After 55 years of marriage, Harriet Chance finds herself very alone after her husband’s death. The chapters move around in past and present as Harriet explores what she remembers of her life. Evison adeptly forces the reader to explore his or her own mortality through Harriet. Are things what they seem? Do I remember the details correctly? How could I have done it differently? These are the questions Harriet (and the reader) will explore as they follow Harriet trying to figure out her life after the death of someone she thought she knew. Harriet is scattered and frantic and really does not have a great relationship with her kids. Her son seems the favored one, from her daughter’s perspective. As Harriet explores the past, finds out some new information, as well as, reveals her own mistakes, the book takes on a life of its own.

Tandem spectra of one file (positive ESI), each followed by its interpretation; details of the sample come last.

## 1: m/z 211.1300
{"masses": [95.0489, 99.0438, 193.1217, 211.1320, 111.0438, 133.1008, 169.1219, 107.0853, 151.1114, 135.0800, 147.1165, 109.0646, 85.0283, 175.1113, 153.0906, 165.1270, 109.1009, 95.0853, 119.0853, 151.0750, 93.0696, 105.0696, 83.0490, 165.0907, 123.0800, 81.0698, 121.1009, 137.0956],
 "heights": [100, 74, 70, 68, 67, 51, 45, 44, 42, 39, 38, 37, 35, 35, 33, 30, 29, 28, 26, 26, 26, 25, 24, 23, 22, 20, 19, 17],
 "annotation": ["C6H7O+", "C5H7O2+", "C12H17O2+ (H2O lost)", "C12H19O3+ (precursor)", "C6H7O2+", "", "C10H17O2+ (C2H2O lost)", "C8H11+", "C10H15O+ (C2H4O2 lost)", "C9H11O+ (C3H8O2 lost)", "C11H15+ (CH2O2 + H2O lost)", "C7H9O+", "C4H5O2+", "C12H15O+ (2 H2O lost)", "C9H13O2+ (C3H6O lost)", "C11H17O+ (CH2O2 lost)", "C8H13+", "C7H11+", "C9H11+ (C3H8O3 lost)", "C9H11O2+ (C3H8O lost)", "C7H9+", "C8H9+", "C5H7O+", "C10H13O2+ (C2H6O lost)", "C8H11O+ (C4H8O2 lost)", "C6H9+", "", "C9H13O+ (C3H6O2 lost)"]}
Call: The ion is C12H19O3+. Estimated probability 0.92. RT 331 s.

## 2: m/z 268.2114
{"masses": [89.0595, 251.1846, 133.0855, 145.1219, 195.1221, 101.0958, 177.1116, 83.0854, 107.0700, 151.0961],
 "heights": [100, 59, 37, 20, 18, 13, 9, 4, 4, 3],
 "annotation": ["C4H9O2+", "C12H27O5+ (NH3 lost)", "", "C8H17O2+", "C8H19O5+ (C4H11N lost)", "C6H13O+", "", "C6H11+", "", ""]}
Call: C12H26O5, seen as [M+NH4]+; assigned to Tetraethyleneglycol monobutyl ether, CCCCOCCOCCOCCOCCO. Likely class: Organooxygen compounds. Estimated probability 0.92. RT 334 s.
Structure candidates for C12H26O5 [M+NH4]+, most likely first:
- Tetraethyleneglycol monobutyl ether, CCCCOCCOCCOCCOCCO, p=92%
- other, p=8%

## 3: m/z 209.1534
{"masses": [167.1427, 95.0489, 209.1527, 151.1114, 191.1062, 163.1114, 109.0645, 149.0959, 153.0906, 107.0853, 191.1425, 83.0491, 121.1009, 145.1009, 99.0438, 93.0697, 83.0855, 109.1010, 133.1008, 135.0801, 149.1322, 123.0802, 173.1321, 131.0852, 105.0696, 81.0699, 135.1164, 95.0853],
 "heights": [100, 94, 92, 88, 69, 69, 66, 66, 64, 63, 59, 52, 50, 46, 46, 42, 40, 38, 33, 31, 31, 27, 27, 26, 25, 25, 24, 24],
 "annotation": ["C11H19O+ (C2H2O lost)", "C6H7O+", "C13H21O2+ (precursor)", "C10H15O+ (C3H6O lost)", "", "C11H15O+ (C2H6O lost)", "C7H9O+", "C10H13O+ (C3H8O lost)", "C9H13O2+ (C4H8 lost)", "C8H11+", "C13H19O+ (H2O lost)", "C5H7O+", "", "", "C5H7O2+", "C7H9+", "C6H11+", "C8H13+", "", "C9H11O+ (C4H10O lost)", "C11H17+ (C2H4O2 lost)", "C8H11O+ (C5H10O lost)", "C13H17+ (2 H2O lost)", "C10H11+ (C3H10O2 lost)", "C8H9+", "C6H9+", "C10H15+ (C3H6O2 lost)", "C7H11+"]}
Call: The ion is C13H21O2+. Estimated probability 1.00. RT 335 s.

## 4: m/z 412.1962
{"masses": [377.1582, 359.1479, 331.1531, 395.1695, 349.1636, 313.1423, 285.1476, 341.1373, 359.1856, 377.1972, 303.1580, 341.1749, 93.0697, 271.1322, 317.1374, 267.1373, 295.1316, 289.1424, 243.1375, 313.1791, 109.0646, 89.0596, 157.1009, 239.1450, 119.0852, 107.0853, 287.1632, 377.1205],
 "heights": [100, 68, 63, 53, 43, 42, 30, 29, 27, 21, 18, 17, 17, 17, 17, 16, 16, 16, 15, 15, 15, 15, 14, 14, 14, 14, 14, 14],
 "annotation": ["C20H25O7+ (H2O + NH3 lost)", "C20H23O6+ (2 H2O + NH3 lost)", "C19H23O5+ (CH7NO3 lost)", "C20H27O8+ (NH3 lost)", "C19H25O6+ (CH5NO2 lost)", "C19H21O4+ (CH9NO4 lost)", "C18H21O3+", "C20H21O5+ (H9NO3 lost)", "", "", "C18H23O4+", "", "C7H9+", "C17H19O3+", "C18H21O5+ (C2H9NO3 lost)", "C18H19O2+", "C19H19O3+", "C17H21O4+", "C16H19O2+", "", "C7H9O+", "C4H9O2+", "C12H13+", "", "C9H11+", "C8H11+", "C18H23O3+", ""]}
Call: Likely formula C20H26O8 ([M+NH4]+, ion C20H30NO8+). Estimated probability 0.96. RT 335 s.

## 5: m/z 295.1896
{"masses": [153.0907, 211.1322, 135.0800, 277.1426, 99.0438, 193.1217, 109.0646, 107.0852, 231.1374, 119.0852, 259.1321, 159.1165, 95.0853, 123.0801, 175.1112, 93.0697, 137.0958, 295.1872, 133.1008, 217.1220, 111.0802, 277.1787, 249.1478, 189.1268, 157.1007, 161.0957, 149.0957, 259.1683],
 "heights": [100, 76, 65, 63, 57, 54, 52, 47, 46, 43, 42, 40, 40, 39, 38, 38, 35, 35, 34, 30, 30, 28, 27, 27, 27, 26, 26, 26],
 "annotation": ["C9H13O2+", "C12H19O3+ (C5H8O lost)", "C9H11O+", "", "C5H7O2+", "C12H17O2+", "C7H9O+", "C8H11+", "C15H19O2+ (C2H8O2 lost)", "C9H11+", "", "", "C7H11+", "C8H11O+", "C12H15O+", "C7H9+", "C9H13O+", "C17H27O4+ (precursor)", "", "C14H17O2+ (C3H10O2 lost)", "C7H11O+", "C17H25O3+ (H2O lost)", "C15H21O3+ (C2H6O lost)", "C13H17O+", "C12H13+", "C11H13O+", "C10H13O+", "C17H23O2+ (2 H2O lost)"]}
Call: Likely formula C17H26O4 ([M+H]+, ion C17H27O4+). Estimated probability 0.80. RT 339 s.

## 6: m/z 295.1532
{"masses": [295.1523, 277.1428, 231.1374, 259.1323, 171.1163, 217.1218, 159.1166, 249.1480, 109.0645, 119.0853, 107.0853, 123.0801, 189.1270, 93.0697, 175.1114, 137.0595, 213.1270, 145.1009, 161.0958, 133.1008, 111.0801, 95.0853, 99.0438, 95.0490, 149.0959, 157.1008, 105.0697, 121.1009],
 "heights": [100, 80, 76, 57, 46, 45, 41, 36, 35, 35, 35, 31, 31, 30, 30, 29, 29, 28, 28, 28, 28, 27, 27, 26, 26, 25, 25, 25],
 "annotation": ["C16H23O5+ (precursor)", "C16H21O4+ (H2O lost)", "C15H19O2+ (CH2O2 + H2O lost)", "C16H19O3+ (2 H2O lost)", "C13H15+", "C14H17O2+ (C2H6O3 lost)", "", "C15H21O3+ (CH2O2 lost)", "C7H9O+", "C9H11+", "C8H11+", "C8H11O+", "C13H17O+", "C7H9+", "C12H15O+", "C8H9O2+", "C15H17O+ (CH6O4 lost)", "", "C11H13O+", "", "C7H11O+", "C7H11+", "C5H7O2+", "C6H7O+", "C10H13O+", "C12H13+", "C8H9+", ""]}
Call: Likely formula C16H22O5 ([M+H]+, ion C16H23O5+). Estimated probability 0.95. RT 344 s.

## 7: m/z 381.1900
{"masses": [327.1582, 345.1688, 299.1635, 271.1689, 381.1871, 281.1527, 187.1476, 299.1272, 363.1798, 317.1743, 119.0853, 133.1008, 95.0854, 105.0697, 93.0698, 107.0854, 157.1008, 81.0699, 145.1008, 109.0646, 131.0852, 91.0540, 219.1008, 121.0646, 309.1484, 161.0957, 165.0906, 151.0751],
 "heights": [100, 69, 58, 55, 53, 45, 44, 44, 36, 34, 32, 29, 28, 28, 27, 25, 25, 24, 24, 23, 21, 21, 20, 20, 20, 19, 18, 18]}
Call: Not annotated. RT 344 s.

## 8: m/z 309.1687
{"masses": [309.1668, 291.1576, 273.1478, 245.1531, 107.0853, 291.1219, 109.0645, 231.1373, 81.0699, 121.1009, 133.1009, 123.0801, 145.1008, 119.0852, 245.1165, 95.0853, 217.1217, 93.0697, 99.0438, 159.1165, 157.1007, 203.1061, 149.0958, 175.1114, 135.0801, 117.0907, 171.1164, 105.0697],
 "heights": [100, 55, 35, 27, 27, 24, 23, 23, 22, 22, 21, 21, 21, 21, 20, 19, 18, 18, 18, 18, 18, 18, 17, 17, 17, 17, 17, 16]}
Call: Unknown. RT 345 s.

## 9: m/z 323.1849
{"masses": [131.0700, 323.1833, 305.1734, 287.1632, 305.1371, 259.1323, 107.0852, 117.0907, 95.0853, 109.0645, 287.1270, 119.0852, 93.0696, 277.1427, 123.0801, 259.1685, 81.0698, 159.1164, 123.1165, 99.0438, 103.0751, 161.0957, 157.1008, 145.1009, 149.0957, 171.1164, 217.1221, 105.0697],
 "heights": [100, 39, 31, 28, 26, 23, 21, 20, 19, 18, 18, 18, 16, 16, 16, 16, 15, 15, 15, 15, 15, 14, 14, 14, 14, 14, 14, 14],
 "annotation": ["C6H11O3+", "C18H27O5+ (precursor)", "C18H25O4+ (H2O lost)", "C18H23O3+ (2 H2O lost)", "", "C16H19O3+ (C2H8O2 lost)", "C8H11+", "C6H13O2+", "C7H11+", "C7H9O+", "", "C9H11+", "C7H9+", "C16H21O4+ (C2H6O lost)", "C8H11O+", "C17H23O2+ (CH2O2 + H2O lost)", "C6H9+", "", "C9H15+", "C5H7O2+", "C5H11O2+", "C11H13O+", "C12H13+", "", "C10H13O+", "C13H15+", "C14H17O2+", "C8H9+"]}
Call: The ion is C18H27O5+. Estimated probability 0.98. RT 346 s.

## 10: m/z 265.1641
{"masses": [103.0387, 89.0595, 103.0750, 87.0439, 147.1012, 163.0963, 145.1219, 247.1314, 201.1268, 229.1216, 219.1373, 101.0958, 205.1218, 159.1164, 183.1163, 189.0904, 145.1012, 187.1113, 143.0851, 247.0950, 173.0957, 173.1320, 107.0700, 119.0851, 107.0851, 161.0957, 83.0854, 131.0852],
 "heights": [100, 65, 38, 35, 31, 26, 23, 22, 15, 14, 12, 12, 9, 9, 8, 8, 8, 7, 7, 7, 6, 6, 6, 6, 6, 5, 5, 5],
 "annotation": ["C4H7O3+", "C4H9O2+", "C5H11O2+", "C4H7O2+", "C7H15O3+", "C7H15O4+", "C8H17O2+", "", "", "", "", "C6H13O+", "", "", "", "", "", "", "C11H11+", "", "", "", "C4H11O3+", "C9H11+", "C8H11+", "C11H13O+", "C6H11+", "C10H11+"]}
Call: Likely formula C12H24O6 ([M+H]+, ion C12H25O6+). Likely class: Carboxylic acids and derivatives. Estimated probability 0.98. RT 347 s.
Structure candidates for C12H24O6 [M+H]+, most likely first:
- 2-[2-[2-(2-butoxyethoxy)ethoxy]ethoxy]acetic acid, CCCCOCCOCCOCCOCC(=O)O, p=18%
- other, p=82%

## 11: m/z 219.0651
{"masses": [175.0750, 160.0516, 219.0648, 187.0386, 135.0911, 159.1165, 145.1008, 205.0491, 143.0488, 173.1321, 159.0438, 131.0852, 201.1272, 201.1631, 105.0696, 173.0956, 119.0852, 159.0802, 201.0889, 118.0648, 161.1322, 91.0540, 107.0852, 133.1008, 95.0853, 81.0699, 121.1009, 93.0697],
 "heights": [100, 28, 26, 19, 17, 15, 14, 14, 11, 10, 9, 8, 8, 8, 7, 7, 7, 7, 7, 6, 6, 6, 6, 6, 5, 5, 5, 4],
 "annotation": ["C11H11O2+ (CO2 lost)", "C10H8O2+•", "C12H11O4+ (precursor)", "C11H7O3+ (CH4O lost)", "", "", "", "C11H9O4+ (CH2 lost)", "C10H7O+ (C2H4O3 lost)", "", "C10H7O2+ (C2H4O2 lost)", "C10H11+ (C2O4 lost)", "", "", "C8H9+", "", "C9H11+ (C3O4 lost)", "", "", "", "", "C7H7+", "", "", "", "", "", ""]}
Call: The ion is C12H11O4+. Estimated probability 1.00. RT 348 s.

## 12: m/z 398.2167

Readers will learn to love Harriet, as flawed as she might be. Evison is a talented writer that is capable of making the reader think beyond the book with his candid character conversations and dialogues and his thought-provoking subject matter. Through humor and seriousness, Evison will almost force the reader to consume this book in one sitting!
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